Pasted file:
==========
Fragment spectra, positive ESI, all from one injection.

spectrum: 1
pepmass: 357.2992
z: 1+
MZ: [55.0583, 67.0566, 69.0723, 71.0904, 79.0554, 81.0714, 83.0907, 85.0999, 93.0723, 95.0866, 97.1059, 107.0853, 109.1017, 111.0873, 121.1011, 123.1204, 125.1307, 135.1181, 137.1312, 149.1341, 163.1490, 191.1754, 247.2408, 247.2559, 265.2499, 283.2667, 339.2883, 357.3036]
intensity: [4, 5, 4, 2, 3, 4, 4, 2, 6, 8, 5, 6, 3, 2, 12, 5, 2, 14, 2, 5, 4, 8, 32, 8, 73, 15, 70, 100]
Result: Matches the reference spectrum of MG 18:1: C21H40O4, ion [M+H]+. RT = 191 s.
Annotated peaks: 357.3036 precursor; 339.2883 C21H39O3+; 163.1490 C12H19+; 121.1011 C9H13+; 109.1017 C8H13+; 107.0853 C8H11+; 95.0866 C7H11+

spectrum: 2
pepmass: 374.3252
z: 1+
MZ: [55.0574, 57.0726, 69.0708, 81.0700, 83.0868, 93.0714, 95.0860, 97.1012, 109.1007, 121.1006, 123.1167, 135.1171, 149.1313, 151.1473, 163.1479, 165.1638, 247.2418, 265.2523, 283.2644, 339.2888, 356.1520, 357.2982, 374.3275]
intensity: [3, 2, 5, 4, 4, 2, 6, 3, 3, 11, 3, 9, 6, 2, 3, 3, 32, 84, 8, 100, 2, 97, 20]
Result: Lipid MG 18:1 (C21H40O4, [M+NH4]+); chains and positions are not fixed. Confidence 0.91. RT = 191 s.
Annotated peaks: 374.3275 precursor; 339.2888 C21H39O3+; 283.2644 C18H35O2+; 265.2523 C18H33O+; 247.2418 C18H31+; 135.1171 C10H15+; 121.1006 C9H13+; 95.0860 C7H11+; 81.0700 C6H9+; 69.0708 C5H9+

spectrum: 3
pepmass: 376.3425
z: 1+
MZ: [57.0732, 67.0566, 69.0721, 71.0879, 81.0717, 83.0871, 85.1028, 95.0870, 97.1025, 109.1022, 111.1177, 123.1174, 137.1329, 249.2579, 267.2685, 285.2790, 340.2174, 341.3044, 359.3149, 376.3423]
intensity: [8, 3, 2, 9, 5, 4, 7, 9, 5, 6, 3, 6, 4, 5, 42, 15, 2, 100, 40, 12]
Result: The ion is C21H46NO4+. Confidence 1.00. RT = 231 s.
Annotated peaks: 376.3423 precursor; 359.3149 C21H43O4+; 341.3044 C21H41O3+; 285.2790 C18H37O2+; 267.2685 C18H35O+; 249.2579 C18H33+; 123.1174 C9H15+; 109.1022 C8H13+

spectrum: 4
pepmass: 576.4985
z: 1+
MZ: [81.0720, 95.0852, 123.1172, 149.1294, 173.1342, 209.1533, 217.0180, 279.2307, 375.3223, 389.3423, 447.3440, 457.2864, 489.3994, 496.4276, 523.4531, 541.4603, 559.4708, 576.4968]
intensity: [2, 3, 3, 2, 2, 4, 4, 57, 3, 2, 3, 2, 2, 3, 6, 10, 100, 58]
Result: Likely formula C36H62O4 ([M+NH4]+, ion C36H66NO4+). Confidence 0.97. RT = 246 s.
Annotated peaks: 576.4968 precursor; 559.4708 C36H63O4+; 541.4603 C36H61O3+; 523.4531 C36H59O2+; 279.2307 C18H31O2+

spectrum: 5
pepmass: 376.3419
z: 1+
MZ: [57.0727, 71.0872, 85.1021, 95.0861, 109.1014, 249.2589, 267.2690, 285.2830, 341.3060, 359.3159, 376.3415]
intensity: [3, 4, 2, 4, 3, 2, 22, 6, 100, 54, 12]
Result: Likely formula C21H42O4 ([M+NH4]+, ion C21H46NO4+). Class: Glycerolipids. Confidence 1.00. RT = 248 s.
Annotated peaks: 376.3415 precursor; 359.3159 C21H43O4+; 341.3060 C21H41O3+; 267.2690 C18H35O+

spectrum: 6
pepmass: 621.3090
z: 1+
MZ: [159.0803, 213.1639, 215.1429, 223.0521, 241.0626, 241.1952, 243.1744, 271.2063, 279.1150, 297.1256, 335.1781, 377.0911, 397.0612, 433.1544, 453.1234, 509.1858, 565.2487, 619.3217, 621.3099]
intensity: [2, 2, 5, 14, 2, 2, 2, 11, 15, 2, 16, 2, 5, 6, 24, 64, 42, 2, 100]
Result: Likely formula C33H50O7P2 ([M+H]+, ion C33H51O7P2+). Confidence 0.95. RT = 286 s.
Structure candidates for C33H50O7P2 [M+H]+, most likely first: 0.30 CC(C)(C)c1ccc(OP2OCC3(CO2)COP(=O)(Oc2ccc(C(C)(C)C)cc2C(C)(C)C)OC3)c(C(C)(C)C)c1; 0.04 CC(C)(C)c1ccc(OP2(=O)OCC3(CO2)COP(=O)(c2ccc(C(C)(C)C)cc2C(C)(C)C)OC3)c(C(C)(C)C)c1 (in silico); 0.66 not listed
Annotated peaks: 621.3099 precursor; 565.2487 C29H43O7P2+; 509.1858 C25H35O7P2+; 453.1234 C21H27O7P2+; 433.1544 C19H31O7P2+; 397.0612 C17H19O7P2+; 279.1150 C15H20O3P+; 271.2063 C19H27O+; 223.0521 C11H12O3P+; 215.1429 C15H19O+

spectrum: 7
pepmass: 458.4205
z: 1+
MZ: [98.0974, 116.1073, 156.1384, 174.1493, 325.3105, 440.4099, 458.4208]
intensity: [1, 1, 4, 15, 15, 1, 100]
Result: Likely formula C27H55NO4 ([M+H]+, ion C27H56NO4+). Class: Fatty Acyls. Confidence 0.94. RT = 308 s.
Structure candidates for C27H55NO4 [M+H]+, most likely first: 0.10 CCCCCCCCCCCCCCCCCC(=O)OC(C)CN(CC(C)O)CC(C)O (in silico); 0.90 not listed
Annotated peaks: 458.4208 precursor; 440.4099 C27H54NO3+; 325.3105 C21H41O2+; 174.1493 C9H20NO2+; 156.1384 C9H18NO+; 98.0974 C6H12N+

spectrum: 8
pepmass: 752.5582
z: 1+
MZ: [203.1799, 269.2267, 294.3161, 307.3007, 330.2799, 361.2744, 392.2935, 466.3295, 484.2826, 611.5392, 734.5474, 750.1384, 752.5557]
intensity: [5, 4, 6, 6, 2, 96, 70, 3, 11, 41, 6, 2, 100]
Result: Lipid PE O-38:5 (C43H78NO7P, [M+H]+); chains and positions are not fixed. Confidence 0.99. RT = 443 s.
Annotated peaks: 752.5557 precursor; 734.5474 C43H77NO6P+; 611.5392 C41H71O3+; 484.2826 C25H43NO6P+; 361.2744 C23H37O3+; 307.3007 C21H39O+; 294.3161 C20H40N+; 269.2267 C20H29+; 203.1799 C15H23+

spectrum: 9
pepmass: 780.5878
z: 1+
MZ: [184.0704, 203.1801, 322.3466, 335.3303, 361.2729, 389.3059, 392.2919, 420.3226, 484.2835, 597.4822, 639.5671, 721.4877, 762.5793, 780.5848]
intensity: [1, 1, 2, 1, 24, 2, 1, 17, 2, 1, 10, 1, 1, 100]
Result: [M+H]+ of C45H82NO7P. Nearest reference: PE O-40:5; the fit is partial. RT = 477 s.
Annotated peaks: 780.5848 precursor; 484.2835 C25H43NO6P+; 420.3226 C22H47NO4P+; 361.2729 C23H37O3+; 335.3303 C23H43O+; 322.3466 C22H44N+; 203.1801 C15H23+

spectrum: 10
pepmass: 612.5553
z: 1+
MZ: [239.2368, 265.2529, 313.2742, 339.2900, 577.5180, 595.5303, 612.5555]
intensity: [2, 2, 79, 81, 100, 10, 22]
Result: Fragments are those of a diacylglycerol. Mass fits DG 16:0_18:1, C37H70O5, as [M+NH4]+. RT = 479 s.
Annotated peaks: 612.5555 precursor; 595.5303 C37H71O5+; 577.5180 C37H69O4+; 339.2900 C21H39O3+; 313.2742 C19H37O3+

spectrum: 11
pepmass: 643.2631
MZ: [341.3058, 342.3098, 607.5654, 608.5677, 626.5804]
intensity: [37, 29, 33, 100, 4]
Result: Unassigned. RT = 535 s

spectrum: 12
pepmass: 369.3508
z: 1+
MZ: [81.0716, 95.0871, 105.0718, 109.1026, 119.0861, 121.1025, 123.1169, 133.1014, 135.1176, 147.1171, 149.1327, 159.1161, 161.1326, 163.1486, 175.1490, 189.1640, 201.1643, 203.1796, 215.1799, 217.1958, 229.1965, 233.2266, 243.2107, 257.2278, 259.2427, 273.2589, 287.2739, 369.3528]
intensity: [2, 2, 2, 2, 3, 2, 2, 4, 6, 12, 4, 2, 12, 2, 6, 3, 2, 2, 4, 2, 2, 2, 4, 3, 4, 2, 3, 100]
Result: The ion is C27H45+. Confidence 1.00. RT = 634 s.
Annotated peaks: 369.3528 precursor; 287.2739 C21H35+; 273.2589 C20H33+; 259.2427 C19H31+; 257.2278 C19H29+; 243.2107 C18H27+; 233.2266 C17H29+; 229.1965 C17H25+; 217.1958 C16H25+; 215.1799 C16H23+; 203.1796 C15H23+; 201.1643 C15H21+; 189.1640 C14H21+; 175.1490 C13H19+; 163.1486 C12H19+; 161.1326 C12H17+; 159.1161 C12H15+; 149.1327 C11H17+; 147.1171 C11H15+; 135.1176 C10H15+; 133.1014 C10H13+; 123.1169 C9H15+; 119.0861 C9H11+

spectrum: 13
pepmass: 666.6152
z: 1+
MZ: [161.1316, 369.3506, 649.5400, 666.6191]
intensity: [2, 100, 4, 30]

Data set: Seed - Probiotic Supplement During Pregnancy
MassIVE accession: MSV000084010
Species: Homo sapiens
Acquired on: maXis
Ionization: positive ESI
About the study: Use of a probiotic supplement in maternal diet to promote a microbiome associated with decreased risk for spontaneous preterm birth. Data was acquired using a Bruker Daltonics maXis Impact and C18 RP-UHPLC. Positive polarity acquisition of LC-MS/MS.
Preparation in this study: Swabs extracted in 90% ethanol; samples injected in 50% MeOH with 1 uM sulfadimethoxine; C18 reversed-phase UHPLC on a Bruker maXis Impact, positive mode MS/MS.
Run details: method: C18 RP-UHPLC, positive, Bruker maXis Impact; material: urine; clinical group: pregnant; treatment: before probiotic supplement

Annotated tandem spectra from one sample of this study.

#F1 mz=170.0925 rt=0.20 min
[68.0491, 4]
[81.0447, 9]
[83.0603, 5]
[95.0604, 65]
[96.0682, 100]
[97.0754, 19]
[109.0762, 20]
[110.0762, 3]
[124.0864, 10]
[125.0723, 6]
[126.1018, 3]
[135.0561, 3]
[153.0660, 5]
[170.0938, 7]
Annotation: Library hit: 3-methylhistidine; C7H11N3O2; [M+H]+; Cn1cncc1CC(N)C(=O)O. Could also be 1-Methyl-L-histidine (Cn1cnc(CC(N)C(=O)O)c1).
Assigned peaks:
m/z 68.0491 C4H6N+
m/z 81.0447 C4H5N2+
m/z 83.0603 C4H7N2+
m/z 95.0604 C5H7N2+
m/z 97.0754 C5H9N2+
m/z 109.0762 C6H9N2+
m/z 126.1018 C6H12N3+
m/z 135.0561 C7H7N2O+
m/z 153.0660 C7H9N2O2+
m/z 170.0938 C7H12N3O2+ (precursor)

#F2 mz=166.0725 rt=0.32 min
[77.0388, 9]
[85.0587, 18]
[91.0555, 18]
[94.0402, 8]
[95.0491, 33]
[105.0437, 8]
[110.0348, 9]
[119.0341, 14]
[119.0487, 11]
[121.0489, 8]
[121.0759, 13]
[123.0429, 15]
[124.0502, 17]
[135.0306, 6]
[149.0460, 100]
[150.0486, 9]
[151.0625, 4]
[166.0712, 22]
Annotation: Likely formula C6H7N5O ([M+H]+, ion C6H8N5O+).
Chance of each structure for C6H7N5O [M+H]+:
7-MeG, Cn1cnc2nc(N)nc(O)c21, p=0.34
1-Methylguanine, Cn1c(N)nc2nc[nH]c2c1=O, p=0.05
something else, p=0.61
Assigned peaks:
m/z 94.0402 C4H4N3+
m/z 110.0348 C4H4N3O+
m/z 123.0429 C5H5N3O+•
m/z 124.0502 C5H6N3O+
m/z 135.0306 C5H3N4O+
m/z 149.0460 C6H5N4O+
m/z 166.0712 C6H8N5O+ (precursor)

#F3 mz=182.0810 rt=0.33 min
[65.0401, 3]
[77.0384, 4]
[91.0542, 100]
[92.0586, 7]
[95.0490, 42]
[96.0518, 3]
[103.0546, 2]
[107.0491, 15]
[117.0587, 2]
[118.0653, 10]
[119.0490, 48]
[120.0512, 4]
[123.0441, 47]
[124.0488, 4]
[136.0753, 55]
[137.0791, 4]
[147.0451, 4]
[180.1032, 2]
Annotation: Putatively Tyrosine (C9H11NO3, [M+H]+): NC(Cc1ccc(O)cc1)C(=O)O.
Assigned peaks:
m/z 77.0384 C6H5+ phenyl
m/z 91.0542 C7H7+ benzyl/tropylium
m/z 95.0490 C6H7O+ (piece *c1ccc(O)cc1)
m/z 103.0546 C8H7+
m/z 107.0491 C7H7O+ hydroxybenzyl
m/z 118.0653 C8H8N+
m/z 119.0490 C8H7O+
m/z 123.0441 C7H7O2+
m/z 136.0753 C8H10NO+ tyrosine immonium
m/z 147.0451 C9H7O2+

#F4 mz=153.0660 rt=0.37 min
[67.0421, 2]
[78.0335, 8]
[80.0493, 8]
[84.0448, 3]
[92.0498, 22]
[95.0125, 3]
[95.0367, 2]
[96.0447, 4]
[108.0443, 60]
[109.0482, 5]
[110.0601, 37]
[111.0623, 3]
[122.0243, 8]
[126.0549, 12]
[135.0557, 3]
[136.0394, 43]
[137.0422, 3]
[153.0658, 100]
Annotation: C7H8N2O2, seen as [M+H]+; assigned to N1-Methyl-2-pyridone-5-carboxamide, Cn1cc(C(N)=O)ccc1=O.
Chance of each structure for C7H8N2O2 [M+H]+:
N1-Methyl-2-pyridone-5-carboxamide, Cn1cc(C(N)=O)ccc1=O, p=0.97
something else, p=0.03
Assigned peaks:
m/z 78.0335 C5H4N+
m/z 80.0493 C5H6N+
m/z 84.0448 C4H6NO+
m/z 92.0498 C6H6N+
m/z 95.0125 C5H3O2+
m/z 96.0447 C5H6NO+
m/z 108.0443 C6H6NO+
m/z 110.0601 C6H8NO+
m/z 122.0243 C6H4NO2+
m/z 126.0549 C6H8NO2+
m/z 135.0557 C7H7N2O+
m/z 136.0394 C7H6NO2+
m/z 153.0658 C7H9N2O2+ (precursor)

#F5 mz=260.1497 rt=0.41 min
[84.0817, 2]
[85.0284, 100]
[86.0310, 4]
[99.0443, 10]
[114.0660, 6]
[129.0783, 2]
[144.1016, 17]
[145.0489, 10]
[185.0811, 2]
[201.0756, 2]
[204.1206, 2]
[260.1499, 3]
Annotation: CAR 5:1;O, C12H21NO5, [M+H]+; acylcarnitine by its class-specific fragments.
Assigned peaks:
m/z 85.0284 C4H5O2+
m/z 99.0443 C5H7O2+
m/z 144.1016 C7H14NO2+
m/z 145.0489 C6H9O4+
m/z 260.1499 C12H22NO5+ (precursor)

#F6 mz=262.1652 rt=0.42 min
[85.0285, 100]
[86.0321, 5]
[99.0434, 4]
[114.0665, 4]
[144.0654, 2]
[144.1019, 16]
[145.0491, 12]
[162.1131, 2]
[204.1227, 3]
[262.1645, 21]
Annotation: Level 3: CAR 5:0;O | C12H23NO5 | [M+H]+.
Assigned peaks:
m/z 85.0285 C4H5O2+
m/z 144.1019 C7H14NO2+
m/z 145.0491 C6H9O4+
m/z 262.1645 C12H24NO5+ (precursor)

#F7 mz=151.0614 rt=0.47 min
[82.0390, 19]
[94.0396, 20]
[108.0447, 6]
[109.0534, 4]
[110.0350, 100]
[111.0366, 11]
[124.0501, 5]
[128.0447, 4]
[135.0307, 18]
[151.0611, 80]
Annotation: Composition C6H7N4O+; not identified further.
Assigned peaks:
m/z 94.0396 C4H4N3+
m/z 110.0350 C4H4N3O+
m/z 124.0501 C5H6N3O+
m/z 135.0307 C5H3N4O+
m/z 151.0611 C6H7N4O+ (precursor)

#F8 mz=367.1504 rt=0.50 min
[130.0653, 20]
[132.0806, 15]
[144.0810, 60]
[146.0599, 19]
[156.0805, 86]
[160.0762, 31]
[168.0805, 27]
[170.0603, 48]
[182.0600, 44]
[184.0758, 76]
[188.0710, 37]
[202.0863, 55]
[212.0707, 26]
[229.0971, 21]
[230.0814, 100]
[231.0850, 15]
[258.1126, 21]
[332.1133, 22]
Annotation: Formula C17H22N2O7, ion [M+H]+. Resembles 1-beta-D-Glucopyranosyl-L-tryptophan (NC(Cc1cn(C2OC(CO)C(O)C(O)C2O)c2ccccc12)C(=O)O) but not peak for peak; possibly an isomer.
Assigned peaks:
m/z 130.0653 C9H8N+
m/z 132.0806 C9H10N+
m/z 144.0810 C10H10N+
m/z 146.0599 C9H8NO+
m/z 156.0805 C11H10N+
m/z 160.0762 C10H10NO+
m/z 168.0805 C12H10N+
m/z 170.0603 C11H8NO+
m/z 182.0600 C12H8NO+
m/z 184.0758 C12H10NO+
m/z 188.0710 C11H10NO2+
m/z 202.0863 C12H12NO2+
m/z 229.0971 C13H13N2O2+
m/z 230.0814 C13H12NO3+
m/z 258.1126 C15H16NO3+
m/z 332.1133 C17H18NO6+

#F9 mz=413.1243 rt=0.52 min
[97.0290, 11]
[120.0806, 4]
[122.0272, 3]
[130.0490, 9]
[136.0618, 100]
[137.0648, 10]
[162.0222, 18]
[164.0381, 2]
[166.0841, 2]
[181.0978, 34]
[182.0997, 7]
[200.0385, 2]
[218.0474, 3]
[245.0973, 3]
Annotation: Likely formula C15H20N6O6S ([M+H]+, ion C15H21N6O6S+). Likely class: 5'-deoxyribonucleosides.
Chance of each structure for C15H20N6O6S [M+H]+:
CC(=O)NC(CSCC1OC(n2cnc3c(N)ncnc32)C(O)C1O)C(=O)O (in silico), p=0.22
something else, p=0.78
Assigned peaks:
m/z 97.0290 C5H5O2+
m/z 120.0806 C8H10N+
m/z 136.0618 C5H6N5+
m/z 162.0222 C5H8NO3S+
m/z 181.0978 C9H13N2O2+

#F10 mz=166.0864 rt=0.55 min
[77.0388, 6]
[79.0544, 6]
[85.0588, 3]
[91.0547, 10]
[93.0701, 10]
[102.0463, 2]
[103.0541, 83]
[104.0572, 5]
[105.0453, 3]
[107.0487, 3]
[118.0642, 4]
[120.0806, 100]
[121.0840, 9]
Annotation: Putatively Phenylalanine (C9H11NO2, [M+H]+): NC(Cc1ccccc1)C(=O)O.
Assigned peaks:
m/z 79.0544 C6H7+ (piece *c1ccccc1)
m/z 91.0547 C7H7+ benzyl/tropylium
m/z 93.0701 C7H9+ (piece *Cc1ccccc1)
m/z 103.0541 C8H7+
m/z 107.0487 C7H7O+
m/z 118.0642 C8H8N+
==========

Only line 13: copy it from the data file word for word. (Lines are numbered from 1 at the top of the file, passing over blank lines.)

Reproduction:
intensity: [3, 2, 5, 4, 4, 2, 6, 3, 3, 11, 3, 9, 6, 2, 3, 3, 32, 84, 8, 100, 2, 97, 20]